We were limit up today in corn, but limit down last Tuesday. What happens tomorrow? Of course, I like to keep that secret, but if you know, drop me a note. Hot and dry is coming as we’ll greet June next week. We’ve got those speculative limits increased at the CME and as was discussed here earlier, that will mean increased volatility. That’s exactly what we have as price discovery goes through its gyrations. There is just so much risk on the table. With the North American crop still a theory, fasten your seat belts for more.
In Ontario and Quebec, new crop corn and soybean prices range from $6.40 per bushel and $16.22 a bushel respectively. These prices are incredible versus where we found ourselves last year, a long story that is still evolving as we head into June 2021. Brazil put together a record soybean crop and sold into the rally. As of now, in North America we have the opportunity to price another one into the market rally. Of course, nobody knows how this crop will fair amid all the possible production calamities we might face this year.
Needless to say, rain this past week helped send the market down as the dryness retreated back into the US northern plains as well as Ontario and Quebec. I had about 2/10ths of an inch of rain this past week on parched fields and I want more. We love drought at planting time to get the crop in, but invariably that grows old once the crop is in the ground. I finished soybean planting last week.
Rain is predicted for tonight, so I’m hoping. This is my 40th spring planting my own crop so you can see I’ve seen almost everything mother nature could divvy out. Last year, emerging crops were hammered by rains forcing many replants. This year in southwestern Ontario, most crops came up very quickly as sunny hot weather accelerated growth. That’s good for me, but looking further out, I’m really wondering how this North American crop will develop both in the field and in USDA circles.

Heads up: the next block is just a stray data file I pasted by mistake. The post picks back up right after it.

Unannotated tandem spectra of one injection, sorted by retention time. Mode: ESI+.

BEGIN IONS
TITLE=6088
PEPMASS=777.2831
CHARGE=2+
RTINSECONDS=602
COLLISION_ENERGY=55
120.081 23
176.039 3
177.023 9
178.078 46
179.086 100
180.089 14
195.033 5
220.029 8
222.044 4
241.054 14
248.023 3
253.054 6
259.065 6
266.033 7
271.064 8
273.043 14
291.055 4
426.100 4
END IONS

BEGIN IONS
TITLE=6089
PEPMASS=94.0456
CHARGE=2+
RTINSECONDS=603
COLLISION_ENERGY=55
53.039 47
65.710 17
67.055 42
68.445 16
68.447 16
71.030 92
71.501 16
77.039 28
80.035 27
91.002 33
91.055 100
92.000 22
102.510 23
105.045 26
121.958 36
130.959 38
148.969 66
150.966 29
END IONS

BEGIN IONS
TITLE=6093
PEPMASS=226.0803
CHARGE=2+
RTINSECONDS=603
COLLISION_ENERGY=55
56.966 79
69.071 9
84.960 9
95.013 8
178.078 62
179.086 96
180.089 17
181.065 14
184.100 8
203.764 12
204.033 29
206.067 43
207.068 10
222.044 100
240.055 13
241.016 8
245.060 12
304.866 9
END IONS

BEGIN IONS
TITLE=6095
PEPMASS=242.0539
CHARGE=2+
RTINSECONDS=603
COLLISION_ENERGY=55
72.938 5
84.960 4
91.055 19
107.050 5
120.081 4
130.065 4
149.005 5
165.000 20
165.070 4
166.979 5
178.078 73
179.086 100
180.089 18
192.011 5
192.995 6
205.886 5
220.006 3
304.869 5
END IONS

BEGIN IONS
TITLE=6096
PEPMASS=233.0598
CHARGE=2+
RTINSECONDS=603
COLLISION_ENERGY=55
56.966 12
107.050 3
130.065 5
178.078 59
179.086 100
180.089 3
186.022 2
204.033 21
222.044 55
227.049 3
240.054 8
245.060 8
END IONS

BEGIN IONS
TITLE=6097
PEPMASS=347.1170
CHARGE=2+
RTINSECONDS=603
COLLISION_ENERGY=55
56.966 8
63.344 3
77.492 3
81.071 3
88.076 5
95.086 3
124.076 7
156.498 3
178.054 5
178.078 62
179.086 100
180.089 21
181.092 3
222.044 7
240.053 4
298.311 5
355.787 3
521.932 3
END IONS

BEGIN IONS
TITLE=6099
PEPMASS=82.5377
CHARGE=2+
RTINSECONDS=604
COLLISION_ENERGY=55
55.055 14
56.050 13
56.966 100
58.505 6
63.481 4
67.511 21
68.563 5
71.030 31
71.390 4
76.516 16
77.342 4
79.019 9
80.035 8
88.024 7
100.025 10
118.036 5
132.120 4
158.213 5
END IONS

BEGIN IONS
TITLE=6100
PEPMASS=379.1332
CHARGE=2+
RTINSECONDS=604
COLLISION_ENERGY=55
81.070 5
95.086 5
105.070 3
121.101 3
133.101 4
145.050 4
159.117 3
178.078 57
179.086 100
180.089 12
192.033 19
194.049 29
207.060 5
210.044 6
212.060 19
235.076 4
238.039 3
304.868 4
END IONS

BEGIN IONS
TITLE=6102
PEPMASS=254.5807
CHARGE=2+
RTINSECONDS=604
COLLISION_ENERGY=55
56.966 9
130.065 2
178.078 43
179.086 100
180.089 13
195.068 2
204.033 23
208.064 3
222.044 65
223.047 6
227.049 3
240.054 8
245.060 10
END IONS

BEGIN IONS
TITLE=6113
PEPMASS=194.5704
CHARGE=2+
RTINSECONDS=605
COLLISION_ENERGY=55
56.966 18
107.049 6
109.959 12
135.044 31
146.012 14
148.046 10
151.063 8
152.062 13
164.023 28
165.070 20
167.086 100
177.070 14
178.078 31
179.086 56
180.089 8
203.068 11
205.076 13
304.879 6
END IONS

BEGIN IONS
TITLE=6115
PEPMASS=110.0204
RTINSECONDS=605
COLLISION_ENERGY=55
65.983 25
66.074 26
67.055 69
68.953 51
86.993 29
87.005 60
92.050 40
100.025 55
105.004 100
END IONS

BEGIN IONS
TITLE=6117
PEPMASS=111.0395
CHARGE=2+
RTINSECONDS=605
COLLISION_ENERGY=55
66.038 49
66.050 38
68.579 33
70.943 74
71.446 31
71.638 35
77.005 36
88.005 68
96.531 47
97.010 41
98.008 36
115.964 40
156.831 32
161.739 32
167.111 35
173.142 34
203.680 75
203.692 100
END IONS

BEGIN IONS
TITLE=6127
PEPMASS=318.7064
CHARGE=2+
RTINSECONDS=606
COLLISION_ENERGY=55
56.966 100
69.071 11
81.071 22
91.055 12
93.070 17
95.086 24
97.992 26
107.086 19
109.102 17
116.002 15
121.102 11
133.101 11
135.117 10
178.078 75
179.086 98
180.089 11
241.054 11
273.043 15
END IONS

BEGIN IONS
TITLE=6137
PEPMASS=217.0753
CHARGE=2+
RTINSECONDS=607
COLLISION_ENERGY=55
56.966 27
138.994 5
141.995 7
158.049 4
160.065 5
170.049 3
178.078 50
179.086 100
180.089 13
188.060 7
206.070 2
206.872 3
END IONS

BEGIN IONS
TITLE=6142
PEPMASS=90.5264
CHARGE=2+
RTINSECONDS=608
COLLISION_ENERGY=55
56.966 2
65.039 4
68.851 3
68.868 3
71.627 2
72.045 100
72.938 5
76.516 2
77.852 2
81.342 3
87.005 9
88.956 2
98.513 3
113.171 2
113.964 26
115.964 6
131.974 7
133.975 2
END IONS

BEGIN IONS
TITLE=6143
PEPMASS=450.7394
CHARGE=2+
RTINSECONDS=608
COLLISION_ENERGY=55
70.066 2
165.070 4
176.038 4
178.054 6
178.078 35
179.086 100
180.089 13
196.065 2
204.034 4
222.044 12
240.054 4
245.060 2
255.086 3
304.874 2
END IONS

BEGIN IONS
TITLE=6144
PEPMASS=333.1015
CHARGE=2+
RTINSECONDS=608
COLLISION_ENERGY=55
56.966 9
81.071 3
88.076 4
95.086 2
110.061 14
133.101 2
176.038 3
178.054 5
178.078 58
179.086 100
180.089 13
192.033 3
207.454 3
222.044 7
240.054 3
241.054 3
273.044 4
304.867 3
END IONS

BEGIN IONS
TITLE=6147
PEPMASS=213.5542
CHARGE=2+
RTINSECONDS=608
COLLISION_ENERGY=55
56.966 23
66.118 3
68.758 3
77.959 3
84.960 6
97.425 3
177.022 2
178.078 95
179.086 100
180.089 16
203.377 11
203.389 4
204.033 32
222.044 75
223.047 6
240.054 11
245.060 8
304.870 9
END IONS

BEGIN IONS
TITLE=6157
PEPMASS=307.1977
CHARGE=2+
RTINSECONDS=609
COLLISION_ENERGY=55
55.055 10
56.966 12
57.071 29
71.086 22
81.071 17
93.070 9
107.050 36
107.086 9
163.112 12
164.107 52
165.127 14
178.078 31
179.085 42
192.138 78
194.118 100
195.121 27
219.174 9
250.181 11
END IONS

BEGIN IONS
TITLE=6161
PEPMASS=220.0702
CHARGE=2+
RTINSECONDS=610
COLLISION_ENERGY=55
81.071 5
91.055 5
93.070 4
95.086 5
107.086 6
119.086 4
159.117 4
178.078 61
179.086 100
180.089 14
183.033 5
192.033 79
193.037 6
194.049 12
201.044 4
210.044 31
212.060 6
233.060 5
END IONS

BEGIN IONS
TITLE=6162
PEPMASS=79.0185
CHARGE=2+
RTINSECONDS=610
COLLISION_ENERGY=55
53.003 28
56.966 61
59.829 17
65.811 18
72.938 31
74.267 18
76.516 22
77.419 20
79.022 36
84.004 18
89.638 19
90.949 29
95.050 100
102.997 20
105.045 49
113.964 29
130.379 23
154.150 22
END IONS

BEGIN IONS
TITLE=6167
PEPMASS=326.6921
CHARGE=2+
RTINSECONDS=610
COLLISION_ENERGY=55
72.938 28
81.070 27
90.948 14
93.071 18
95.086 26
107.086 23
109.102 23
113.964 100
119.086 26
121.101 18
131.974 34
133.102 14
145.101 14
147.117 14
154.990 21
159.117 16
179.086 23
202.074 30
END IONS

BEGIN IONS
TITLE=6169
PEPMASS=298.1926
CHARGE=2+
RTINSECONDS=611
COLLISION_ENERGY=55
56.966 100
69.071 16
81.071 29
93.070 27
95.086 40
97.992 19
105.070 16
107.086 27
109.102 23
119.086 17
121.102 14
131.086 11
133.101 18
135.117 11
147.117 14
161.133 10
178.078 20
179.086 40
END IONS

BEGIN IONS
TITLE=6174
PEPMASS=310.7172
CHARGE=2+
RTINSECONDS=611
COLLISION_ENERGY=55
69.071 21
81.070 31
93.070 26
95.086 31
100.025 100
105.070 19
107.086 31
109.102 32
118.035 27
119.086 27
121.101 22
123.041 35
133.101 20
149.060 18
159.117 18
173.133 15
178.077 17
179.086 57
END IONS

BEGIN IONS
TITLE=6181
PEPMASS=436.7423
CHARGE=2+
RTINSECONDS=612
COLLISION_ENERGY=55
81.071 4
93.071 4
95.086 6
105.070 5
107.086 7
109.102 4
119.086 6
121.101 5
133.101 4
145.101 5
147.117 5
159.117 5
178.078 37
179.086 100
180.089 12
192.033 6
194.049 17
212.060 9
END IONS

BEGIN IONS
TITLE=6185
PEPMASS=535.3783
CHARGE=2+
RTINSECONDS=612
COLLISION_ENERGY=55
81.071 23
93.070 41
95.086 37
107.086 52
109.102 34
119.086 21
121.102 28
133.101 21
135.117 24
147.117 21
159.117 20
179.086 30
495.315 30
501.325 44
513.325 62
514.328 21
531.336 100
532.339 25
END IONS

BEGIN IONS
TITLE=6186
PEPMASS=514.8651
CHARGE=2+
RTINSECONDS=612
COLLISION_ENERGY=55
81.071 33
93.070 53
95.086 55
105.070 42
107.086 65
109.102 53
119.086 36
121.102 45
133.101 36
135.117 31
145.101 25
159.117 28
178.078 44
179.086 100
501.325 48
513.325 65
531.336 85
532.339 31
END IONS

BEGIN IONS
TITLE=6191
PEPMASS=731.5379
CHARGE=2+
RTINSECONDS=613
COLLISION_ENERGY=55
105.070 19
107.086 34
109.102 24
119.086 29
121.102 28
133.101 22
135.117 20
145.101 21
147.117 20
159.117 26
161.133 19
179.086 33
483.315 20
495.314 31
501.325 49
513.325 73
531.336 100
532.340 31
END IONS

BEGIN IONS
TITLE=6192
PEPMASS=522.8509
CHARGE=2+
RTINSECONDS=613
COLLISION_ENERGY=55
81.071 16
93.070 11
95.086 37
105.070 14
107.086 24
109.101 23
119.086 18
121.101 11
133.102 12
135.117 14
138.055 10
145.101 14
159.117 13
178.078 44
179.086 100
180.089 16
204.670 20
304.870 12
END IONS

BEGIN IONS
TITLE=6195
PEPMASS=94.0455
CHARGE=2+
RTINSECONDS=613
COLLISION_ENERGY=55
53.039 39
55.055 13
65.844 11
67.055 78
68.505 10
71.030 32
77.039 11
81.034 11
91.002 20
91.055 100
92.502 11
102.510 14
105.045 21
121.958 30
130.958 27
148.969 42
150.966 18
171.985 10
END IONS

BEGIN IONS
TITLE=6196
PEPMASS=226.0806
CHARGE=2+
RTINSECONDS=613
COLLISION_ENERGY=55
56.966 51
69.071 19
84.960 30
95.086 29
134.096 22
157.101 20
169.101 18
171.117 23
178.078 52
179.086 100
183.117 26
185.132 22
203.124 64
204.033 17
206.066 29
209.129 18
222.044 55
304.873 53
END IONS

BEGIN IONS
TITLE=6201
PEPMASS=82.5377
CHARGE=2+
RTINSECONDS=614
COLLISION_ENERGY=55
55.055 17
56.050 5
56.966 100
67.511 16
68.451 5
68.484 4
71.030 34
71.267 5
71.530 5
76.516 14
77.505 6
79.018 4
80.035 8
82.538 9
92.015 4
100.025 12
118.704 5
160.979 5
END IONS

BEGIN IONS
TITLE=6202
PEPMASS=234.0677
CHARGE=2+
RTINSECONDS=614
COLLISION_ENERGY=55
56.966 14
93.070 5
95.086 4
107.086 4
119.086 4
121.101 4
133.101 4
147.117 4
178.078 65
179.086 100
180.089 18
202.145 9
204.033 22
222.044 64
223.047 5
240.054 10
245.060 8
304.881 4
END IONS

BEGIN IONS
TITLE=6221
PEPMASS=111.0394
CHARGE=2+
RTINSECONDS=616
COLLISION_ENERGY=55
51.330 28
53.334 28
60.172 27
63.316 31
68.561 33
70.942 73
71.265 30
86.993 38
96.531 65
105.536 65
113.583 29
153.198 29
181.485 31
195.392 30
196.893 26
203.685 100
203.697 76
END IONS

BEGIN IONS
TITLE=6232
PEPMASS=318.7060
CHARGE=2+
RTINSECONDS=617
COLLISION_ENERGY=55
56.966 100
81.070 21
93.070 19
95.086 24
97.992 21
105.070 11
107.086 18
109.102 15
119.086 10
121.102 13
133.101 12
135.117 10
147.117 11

You might remember last March 31st when the USDA gave us their estimates for corn and soybean acres this year. USDA pegged US corn acres at 91.1 million and soybean acres at 87.6 million acres. Corn production is set to come in at 14.990 billion bushels, soybean production expected to come in at 4.405 billion bushels. When these figures were announced, markets surged, as we were in the middle of a bull run and traders knew, that wasn’t enough supply to keep the pipeline full. I remember, my first impression on seeing the soybeans number was that it wasn’t enough. With our crops in the ground and the market changing, how many more acres do you think the USDA will pull out of their hat on June 30th?
I think it will be a lot higher. However, we’ve learned especially over the last 2 years how far off the USDA can be from actually be right. Keep in mind last year, the USDA cut corn acreage by 5 million acres between the March 30th and June 30th report. It was pretty unprecedented at the time and did give a boost to prices. In March 2020, USDA predicted 97 million acres of US corn, but then came down to 92 million heading into summer. On June 30th, 2021, we’ll get their new numbers and you’ve got to wonder if they’ll be as radically aggressive for more acres this year versus their less acres last year. As it is, most analysts are lining up for higher USDA corn and soybean acres, a lot higher.
What’s that mean? It could mean a lot of things other than more supply to cure these higher prices. However, what it likely means more than anything is an even more violent volatility than we’ve seen this past week. We might be getting to a tipping point on prices, but we’re also getting to a tipping point on price expectations. You’d think by July 4th, we might know.
In Ontario and Quebec, it’s more of the same, no big swings in acreage here. I’ve often said wither our cold Canadian climate, we’re kind of tapped out with land and climate for more production. Statistics Canada this year is saying 2.2 million acres of corn in Ontario and 2.9 million acres of soybeans. In Quebec, we’re looking at 901,300 acres of corn and 923,000 acres of soybeans. There numbers aren’t unusual, in fact, depending on wheat acres, I’m sure you could massage these numbers for years to come. As it is, any production calamity in either Ontario or Quebec corn country can create unique basis opportunities for each other. Yes, what the crop does here can have a very real effect on pricing.
Of course, a large part of that equation has to do with the Canadian dollar, which has been on the rise lately. Currently, just under 83 cents, the loonie was at 69 cents and change in March of 2020 and has risen from the 79-cent level over the last few weeks. This has largely been in response to a declining American dollar. Needless to say, it has tempered the Ontario and Quebec cash grain basis and it will continue to depend on what futures prices do. Interestingly enough, high futures prices sometimes make us numb to that pain.
It is what it is. I’m hoping for rain tonight to keep my crop headed in the right direction. Needless to say, even if the rain comes prices will remain in a state of violent 2021 volatility. Limit down followed by limit up and vice versa might surely greet us some more in June and July 2021. We got here with our eyes wide open. It’s no time to close them now.